For B2B businesses, trade shows can present powerful sales and marketing opportunities. Exhibiting at one of these target-rich events can facilitate invaluable lead-generation and accelerate awareness-building for companies of all sizes and life stages.

For the 60% of Argentum clients that are B2B, trade shows are typically a hot topic during marketing planning sessions. As a hybrid sales and marketing event, there is the opportunity to generate strong brand awareness at the same time that the sales team is doing business development. But even with the potential that trade shows offer, there’s no denying that the cost to exhibit can be daunting, especially for growth stage and mid-market companies. Before signing up, it’s important to be sure that the potential rewards are worth the investment.

One of my favorite examples of when it was clearly time to start exhibiting was when I was working with an 8-year-old, $2M bootstrapped company in the architecture space. At that time, the architecture industry had one key industry trade show, A!, which every architecture firm in the industry attended.

As we built my client’s marketing plan, we determined that the year’s key objective was to sign up one-third of the industry’s Top 100 architecture firms as customers. And since every potential customer was going to be at A!, it was time for my client to demonstrate to the community that his company was the real deal by exhibiting at the trade show. It was going to be a huge expense for such a small, bootstrapped company: $80,000. But my client was going to be able to see (and impress) every single potential client over the span of just three days. It would be a year’s worth of business development meetings in a three-day span!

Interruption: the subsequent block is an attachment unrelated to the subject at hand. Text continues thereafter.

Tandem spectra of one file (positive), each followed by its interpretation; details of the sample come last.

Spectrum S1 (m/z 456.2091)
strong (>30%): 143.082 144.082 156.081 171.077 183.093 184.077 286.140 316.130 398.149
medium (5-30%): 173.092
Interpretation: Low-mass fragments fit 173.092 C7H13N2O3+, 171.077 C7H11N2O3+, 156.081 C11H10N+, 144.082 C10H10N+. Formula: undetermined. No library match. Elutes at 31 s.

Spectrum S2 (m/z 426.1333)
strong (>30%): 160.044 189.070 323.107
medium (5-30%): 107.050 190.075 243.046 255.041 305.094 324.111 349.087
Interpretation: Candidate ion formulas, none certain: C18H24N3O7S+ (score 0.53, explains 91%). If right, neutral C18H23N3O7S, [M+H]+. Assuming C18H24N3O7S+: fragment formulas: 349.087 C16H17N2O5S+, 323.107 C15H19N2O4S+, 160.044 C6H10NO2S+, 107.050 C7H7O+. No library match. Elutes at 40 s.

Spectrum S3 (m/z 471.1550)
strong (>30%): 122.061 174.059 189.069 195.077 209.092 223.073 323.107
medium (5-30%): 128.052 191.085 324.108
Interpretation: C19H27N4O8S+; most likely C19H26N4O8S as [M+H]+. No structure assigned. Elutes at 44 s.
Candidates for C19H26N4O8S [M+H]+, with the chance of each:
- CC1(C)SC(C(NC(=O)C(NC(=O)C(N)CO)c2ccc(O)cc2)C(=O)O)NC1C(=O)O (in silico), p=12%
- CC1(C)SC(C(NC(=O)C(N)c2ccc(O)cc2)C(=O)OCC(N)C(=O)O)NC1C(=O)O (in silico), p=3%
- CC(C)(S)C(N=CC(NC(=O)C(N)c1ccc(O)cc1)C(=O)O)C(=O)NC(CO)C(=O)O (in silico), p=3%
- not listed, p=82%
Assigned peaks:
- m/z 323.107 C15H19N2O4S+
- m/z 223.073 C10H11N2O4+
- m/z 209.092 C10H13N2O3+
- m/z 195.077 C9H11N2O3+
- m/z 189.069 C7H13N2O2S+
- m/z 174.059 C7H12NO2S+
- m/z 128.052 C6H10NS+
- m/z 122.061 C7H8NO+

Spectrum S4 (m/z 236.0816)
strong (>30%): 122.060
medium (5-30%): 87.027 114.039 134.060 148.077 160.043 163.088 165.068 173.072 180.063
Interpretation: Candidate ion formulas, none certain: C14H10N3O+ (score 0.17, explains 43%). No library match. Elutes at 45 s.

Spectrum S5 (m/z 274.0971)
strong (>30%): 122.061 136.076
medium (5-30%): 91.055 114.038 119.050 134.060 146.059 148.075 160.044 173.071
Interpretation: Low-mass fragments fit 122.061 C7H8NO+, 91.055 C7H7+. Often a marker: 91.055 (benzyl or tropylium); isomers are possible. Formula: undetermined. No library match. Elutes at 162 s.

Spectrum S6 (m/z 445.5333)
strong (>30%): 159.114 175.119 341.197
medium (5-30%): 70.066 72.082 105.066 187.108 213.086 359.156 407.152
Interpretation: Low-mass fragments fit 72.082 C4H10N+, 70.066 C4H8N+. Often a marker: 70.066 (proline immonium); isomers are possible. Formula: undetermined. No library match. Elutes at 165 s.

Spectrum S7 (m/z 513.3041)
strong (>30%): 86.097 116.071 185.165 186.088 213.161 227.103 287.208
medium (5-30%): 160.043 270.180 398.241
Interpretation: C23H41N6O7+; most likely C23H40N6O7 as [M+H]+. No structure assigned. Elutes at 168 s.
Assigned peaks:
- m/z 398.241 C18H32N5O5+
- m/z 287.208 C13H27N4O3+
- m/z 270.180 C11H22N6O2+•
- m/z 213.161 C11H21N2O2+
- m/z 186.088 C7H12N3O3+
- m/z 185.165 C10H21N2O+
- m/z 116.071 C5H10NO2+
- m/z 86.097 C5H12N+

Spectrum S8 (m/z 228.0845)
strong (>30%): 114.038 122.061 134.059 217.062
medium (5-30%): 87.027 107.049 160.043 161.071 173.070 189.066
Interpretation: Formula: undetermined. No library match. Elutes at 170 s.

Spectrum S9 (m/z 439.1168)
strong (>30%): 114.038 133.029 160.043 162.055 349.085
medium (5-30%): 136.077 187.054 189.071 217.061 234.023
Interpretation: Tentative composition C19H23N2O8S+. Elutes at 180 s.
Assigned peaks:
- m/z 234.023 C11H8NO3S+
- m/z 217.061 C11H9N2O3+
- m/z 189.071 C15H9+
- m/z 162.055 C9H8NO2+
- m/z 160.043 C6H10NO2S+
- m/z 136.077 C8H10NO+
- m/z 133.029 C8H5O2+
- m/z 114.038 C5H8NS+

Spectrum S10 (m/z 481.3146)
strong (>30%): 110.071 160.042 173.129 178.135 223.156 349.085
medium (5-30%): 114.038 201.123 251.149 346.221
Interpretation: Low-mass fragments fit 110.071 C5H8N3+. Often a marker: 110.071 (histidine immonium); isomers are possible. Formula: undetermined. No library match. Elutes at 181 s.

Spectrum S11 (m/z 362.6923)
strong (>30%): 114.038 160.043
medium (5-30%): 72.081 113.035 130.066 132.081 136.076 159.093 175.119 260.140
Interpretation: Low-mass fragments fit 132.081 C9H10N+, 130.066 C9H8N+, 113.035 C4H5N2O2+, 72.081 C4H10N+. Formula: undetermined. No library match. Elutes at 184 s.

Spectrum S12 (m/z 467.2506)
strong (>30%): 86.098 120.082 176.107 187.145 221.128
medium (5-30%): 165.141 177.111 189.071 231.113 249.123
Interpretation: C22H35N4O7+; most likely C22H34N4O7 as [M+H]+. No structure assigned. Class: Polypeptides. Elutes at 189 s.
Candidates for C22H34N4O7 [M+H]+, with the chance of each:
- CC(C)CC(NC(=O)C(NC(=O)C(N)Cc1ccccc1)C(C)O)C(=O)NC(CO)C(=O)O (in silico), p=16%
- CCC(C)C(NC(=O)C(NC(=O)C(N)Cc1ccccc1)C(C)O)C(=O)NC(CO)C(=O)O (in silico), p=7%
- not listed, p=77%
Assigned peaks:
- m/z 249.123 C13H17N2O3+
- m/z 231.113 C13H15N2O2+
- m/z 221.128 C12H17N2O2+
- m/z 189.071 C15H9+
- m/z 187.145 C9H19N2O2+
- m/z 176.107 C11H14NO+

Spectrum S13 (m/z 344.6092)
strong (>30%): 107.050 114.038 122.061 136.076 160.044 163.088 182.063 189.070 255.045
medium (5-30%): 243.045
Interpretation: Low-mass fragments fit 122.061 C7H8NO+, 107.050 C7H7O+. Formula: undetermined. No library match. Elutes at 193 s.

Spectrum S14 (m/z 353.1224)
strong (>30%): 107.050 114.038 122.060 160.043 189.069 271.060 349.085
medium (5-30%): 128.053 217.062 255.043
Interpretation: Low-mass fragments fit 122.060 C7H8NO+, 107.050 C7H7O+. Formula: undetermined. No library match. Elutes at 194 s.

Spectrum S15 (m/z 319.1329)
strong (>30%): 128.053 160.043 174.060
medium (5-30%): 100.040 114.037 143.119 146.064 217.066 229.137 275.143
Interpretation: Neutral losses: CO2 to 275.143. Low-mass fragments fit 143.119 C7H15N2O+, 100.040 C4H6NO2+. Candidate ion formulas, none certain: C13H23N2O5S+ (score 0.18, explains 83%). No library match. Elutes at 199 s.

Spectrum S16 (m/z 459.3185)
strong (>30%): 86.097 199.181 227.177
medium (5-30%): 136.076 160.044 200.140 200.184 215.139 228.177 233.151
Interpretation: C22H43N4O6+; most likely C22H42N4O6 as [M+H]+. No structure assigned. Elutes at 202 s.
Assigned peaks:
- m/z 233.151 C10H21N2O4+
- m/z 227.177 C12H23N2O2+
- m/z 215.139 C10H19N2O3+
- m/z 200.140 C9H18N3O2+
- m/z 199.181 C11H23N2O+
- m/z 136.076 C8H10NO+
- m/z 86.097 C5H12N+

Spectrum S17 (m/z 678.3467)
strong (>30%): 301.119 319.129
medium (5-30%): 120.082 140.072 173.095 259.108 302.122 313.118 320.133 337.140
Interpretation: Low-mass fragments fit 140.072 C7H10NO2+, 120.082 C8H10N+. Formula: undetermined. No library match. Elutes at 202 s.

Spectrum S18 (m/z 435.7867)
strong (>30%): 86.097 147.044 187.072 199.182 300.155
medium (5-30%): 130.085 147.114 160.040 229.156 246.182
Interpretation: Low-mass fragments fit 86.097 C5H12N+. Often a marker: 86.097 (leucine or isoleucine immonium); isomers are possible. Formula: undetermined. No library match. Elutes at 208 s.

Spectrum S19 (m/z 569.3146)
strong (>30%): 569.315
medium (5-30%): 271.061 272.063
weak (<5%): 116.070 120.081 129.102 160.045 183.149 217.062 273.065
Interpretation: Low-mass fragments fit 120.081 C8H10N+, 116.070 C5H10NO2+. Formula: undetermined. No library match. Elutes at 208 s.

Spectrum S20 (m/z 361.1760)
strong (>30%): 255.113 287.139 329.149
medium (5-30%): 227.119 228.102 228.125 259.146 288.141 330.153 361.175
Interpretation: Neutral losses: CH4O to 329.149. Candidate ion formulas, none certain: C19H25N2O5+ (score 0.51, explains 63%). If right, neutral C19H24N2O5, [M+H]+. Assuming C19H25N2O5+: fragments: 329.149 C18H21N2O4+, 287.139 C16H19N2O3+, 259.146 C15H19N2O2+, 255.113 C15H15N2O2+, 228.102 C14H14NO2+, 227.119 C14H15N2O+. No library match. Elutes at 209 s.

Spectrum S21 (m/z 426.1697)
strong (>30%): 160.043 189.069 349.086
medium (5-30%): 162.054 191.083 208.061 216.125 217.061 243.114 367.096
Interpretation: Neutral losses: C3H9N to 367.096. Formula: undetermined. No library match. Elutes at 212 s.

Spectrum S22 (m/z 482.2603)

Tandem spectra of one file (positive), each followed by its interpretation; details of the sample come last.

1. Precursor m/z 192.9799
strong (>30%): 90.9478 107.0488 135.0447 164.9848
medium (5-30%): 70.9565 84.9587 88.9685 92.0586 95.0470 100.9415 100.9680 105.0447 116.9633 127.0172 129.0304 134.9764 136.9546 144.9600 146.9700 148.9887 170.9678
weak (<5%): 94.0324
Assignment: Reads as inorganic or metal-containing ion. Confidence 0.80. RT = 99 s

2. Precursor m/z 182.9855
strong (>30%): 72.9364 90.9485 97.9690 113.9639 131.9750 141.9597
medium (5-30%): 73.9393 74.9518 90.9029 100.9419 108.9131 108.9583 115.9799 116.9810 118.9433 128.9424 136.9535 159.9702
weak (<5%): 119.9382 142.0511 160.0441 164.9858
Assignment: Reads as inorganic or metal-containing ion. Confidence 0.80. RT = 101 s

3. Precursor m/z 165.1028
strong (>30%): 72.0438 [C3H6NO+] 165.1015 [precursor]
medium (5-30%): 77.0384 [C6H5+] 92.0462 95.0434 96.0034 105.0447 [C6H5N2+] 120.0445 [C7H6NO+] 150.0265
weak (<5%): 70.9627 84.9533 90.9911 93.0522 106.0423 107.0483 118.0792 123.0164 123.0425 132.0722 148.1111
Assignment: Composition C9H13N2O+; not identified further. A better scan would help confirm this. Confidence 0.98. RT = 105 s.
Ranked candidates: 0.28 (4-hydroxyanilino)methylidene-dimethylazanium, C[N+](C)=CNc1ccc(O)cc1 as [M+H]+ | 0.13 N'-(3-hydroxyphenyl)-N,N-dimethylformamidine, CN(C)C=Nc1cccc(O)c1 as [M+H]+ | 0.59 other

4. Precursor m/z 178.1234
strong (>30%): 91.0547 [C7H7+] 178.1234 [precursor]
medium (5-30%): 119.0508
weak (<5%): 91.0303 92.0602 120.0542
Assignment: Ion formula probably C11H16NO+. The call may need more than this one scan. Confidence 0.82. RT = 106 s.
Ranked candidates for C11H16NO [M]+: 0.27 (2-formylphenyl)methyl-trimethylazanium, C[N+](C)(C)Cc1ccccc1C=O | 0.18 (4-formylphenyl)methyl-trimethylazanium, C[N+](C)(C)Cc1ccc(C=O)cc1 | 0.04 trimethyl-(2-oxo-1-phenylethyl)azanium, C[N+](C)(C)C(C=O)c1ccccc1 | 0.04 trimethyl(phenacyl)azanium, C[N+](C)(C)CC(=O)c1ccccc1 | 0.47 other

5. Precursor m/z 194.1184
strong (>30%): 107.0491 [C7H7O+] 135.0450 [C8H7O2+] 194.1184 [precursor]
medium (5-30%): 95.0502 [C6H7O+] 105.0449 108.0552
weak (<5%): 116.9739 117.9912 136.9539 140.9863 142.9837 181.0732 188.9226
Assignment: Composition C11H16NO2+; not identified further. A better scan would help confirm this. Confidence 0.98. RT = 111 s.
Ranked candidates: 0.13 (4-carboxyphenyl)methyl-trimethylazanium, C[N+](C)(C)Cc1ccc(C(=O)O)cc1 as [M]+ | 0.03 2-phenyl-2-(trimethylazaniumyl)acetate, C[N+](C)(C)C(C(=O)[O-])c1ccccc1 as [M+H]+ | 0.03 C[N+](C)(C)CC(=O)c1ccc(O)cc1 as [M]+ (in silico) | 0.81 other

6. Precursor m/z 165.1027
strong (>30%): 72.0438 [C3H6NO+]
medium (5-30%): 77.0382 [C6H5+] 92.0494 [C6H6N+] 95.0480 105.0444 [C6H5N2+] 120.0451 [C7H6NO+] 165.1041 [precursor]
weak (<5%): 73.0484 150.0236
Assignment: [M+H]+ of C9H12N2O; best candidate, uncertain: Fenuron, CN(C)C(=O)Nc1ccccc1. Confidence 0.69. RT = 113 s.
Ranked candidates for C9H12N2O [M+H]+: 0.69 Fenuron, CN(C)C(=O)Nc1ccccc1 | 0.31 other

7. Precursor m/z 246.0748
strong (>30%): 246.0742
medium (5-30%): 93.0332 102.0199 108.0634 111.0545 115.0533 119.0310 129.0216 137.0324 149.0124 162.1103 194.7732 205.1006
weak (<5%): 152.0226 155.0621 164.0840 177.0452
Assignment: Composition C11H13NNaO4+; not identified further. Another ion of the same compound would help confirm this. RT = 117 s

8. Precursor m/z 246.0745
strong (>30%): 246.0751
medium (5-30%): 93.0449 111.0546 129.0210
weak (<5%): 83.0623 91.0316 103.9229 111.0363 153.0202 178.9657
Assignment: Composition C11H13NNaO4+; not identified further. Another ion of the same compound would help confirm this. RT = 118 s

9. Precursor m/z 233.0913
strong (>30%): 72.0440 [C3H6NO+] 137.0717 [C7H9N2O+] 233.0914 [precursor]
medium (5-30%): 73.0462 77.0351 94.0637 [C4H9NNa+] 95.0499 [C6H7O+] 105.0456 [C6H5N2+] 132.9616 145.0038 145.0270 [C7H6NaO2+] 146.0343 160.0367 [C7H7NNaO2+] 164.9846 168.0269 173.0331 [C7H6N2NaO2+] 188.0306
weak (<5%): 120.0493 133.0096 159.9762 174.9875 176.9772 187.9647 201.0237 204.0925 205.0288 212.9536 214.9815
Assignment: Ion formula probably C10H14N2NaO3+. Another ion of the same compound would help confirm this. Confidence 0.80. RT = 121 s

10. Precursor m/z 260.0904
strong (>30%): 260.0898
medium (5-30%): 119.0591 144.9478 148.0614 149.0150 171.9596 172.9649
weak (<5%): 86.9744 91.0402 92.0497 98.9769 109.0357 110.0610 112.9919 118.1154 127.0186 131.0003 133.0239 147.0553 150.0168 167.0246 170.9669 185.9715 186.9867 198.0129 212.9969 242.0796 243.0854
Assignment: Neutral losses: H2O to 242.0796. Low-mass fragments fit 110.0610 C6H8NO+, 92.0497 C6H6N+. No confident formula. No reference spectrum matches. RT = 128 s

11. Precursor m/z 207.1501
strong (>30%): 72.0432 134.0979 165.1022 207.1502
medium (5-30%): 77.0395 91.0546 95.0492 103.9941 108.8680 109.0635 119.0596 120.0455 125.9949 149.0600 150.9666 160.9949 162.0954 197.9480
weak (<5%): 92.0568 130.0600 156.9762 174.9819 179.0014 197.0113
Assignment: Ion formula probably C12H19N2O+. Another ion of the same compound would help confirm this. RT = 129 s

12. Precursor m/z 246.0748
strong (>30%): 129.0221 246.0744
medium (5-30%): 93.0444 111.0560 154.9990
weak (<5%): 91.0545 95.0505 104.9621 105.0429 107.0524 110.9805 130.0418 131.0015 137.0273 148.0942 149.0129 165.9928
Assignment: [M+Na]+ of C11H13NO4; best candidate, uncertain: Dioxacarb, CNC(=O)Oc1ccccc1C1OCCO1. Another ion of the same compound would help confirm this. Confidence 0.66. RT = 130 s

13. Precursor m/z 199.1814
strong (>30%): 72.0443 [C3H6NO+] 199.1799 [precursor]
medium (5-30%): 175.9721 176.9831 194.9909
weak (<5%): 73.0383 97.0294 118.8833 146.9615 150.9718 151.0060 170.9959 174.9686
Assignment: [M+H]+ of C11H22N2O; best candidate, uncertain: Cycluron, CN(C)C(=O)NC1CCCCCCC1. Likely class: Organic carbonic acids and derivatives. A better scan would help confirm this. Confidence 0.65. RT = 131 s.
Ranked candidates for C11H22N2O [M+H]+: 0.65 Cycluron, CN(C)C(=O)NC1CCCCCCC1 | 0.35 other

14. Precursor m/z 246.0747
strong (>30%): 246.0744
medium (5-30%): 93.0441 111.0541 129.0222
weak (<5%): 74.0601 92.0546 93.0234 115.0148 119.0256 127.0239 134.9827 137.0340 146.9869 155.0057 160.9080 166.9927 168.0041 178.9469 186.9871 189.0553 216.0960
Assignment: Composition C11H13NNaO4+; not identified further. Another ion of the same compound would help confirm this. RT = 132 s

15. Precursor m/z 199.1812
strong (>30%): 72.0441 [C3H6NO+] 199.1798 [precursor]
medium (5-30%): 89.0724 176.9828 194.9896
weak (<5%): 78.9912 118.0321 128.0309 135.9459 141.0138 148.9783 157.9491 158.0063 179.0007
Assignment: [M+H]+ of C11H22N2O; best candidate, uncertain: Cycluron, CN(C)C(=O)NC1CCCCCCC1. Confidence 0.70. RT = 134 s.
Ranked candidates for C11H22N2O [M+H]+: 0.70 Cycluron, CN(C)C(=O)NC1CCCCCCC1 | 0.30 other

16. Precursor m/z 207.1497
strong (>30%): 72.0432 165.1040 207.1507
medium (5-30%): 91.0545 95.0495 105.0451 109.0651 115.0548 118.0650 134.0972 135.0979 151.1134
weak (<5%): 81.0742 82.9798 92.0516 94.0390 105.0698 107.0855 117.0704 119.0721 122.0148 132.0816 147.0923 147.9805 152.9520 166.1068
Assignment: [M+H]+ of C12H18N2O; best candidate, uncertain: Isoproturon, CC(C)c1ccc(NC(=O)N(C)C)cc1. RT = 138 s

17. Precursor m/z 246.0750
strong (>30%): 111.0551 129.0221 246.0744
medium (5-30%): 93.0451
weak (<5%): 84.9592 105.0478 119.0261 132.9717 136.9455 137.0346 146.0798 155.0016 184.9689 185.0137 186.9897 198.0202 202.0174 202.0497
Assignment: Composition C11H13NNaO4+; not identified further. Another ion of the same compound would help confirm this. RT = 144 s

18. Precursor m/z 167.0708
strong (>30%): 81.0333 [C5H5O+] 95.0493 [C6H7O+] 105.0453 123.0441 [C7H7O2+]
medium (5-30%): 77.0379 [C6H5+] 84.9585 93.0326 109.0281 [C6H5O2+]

Leading up to the show, we were all stressed about the big expense and worried that it wouldn’t be worth it. We managed the budget as tightly as possible but made sure to maintain an appropriate aesthetic for the unusually discerning show attendees.

At last, the show week arrived. And it was a huge success for my client! He generated so many high-potential leads that he signed up for booth space for the following year while still at the show. We all breathed a huge sigh of relief.

Unlike my architecture client, with whom I worked closely through every step of the decision process, I recently had another client who signed up for an industry trade show without talking with me first. They didn’t think it was a big deal, because the booth space was only $5,000. What they didn’t realize was that there would be thousands of dollars in additional costs, such as building a booth, paying union workers to assemble and disassemble the booth (including paying an electrician for one hour of time to plug in one electrical cord), and even renting a floor (We laughed a lot about the last one.) Ultimately the show cost my client about $25,000 all-in, not including the gorgeous, high-resolution photography they already owned, or the three days of employee time to staff the booth. The show yielded only marginal results, an expensive lesson for my client.